Chelsea Manning, the former US soldier who leaked classified documents to WikiLeaks, is currently serving 35 years in prison. Mordechai Vanunu, who leaked details of Israel's nuclear weapons, served 18 years and still has his movement restricted. Julian Assange may never leave the Ecuadorian embassy. And, though not comparable in his intentions, one of the most famous defectors who ended up in Russia, Kim Philby, died an alcoholic, in poverty and under virtual house arrest.
But Edward Snowden, 31, is taking his girlfriend on romantic dates to the Moscow ballet.
So does the life of the former NSA analyst, who revealed the shocking reach of government surveillance, blow the theory out of the water that whistleblowers always end up worse off?
Snowden's girlfriend, Lindsay Mills, who he was said to have "abandoned" in Hawaii when he first fled to Hong Kong with the classified documents, was revealed to have moved to Moscow to be with the whistleblower in a film by Laura Poitras.
Snowden with his girlfriend Lindsay Mills at the theatre in Moscow
The pair are seen cooking pasta together in Snowden's wood-panelled Moscow home, which the former analyst has decorated with pot plants.
Poitras' documentary 'Citizenfour' shows the moment he breaks the news to her on the phone, telling her he "may not be coming back".
"She has no idea what I'm doing," he is heard saying to the journalists in his hotel room in Hong Kong, adding that he had decided to leave while she was away on holiday in order to protect her from suspicion.
But the romance has rekindled. Shortly after the clip of them together was first revealed by Poitras in the documentary, the pair were photographed by state media agency RIA Novosti at the theatre in Moscow.
They are smiling and laughing as they lean over the red velvet balcony, and dressed in matching smart black blazers, ready for a night on the town.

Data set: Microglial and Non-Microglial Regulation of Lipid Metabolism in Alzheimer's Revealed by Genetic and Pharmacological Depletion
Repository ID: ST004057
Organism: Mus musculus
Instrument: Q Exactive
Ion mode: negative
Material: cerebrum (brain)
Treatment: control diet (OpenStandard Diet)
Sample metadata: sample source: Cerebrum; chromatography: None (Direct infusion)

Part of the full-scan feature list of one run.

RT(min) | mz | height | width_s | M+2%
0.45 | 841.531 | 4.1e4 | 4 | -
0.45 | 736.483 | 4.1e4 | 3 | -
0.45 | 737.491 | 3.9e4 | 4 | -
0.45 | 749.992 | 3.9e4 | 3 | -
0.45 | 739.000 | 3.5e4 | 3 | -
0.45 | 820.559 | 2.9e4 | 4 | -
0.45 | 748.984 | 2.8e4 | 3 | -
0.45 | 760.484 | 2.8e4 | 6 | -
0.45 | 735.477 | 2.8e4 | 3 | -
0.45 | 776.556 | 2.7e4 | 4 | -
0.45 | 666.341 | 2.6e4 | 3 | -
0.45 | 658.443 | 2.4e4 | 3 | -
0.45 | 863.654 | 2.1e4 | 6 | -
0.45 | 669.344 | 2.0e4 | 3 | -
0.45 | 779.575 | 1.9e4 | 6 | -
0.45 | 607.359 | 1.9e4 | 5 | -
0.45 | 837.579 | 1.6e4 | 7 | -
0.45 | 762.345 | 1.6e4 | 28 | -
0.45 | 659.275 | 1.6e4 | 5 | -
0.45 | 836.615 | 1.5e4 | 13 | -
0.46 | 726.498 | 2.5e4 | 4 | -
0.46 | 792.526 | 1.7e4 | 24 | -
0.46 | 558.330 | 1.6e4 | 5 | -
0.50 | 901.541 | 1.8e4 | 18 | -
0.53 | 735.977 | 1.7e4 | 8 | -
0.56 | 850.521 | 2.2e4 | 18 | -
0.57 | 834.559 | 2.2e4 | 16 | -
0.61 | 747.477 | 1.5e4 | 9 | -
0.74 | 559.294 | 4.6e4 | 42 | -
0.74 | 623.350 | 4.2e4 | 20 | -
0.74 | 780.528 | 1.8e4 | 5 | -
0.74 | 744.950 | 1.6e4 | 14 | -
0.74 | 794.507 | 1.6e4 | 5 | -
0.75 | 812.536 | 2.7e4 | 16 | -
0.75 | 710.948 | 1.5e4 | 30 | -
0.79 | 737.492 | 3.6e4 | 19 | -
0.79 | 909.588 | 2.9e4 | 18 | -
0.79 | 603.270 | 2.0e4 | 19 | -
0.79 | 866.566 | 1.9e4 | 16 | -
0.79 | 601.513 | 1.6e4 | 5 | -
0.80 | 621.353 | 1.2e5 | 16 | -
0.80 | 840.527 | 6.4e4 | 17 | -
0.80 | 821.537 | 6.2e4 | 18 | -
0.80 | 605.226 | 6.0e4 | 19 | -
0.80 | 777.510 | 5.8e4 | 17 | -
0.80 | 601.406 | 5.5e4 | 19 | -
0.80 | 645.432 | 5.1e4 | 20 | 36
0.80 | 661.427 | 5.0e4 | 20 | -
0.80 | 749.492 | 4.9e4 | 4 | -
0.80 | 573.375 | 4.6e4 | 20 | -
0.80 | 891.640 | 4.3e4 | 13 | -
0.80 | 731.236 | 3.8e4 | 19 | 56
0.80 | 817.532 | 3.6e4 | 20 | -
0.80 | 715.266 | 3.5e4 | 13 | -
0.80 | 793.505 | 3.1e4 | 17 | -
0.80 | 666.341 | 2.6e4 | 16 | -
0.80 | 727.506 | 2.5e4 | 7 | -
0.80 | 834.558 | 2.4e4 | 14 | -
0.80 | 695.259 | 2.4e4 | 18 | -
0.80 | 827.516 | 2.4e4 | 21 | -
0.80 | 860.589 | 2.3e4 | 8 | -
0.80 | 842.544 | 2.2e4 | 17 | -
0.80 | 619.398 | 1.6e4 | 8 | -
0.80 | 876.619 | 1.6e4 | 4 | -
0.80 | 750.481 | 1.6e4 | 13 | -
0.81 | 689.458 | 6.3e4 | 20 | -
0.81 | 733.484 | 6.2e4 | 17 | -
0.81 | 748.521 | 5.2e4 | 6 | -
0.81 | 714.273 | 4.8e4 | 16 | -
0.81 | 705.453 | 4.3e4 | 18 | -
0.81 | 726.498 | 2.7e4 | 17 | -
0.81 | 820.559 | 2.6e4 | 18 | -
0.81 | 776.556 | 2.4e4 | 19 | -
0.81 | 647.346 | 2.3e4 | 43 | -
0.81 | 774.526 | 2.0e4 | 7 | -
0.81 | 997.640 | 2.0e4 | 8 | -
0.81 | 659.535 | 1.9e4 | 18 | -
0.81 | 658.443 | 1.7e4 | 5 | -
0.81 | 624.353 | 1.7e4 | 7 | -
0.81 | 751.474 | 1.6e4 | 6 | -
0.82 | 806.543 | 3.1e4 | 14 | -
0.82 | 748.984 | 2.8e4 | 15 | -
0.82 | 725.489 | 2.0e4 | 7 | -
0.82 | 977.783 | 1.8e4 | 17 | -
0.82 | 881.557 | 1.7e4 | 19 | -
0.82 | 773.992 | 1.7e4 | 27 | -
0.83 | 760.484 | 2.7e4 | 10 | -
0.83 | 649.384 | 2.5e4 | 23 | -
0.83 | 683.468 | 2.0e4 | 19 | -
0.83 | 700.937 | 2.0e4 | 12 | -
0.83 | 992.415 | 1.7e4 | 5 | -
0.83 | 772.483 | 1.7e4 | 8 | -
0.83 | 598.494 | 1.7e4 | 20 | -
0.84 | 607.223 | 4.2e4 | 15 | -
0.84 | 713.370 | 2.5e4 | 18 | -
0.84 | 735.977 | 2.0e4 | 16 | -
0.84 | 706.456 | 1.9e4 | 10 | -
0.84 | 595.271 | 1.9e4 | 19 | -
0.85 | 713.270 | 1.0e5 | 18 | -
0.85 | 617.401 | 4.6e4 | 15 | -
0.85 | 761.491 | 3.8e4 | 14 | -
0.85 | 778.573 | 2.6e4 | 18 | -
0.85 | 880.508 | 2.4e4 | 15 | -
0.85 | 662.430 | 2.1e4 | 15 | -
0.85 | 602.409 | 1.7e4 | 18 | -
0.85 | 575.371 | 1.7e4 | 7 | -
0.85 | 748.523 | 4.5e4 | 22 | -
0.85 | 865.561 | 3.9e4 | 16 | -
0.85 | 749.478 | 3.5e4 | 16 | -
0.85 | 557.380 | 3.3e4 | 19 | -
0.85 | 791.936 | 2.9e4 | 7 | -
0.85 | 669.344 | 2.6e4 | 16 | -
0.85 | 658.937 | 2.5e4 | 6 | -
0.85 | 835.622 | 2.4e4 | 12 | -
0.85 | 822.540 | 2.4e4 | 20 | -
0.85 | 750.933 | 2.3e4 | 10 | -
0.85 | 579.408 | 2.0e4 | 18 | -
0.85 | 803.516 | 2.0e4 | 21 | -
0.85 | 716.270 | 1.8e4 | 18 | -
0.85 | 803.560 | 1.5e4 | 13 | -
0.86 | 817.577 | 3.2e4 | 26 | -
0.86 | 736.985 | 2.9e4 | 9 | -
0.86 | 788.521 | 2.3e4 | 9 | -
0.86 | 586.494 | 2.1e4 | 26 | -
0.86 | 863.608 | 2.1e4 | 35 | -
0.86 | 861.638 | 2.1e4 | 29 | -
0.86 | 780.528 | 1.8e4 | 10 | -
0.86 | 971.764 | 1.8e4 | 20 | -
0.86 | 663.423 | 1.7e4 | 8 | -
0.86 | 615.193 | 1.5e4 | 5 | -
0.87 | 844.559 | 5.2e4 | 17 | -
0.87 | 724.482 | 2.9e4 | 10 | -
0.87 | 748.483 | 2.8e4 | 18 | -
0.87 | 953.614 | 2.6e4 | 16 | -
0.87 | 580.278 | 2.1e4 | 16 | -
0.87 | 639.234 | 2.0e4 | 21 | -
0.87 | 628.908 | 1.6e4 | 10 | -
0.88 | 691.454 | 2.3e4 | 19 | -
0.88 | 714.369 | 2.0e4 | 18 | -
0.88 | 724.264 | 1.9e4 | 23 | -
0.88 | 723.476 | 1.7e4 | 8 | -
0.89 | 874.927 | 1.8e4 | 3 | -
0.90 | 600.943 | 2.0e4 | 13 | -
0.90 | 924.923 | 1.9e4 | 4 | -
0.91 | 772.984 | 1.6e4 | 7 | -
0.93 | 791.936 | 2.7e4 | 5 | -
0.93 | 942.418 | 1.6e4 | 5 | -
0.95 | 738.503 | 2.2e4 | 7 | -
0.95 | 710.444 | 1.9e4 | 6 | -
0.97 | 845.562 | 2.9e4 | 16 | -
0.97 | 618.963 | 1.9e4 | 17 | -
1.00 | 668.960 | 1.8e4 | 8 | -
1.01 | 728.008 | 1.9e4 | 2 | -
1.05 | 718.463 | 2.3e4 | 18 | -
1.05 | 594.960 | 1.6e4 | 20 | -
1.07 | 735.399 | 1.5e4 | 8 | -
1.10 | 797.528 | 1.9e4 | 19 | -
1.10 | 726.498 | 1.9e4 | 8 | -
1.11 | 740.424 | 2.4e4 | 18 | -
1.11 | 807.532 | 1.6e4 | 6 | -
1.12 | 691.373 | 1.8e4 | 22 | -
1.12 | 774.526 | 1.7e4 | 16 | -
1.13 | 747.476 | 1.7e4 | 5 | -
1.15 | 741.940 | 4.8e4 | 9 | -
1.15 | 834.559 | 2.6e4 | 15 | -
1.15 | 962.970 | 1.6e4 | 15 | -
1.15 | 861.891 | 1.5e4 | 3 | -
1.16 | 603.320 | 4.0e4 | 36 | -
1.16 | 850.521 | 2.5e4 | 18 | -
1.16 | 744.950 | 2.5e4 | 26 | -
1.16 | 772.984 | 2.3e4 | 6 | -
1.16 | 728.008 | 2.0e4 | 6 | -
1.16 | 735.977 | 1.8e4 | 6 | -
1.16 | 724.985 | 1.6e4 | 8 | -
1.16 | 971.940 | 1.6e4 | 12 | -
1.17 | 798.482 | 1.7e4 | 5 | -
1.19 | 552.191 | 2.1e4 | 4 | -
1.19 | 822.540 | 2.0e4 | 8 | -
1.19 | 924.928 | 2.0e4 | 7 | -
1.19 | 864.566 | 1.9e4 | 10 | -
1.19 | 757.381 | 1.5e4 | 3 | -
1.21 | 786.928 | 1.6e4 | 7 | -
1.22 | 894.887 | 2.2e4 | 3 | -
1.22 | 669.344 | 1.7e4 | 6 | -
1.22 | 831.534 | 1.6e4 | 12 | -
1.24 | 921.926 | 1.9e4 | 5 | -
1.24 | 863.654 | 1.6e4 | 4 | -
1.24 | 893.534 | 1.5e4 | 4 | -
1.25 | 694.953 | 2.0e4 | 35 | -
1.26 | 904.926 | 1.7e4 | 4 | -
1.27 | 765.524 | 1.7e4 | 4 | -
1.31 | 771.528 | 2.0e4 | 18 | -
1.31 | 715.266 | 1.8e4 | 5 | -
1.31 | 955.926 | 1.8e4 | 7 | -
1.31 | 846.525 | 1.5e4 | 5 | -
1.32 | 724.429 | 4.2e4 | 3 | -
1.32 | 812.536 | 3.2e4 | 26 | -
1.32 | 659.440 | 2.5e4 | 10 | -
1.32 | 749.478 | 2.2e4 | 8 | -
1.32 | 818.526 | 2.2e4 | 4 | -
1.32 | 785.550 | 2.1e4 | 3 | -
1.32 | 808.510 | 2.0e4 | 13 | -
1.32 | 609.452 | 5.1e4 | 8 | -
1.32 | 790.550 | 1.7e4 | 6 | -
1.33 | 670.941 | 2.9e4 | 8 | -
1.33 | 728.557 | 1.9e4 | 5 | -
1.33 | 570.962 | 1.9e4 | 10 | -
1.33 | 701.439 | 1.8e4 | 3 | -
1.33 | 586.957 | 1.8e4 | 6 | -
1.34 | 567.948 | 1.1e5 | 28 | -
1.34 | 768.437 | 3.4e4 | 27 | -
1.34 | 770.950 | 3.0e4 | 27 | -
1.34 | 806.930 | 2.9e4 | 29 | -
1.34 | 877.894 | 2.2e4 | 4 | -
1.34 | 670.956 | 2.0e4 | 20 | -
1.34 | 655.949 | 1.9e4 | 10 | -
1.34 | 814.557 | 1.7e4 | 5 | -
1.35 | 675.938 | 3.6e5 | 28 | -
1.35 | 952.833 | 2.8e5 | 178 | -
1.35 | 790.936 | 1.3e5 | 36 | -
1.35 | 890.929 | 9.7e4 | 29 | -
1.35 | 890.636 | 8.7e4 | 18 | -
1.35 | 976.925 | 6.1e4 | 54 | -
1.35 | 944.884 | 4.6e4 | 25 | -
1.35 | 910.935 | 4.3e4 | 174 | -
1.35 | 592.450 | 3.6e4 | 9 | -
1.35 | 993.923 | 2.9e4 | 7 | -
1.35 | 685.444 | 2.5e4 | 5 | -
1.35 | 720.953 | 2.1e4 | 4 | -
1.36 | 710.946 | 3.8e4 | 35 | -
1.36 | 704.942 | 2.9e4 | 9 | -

The details of what the pair saw, or when the photograph was taken though, have not been disclosed, but it is believed they were at the famous Bolshoi. Russia Today claim Snowden saw The Tsar's Bride in August this year but made no mention of Mills, who is herself a professional dancer.
"Vital to the US government and its assorted loyalists in the commentariat is to depict whistleblowers as destined to live miserable lives," Glenn Greenwald, the former Guardian columnist and Snowden's journalistic confidante, wrote for the Intercept.
"That’s the key to their attempt to deter unwanted disclosure: the message that doing so will result in the full-scale destruction of one’s life.
"The reality is that none of that has ever applied to Edward Snowden.
"He speaks, and writes, and is interviewed, and has become an important voice in the global debate he triggered.
"But the fact that he is now living in domestic bliss as well, with his long-term girlfriend whom he loves, should forever put to rest the absurd campaign to depict his life as grim and dank."
The pair are cooking together in Moscow in the film CitizenFour
Speaking via video link at the New York Film Festival this weekend, Snowden smiled as the New Yorker's Jane Mayer asked if Mills was "mad" at him before they got back together in June this year.
“Yes, she was not entirely pleased," he said. "But at the same time it was an incredible reunion because she understood—and that meant a lot to me.
"She had a very, very challenging year... It was a meeting I'll never forget."
"Love is love," Snowden's lawyer Anatoly Kucherena told AFP. "She lives with him when she comes here. They go to theatres and cultural events together. Moral support is very important for Edward."
He added that Mills does not have a permanent visa, only a tourist permit, but Kucherena said he would be willing to help her apply for a longer-term visa. Snowden received a three-year residency permit at the beginning of August.
Kucherena added that it was "hard to predict" whether a wedding would take place, but hinted Mills is likely to spending a lot more time in Russia.
Snowden has been careful to portray his life in Russia as normal, boring but contented. "You know, I think there are guys who are just hoping to see me sad," he told the Guardian in July. "And they’re going to continue to be disappointed.
"I don’t live in absolute secrecy. I live a pretty open life. But I don’t want to be a celebrity, I don’t want to go somewhere and have people pay attention to me, just as I don’t want to do that in the media.
"There are much more important issues in the world than me and what’s going on in my life and we should be focusing on those.
"I don’t detect surveillance oppressively, actively, but I think it’s reasonable to assume that I am under surveillance. Anyone in my position surely is subject to some surveillance but you take the precautions you can to make sure that even if you are under surveillance, there’s no sensitive information for you to expose.
He did not mention Mills in the interview, though she is believed to have already joined him in Russia by the time that interview took place.
But he said he was able to spend time doing normal things, taking a tourist boat around Moscow, or shopping for food. "What I buy at the grocery store shouldn’t really be of interest to anyone. I get recognised. It’s a little awkward at times because my Russian’s not as good as it should be. I’m still learning."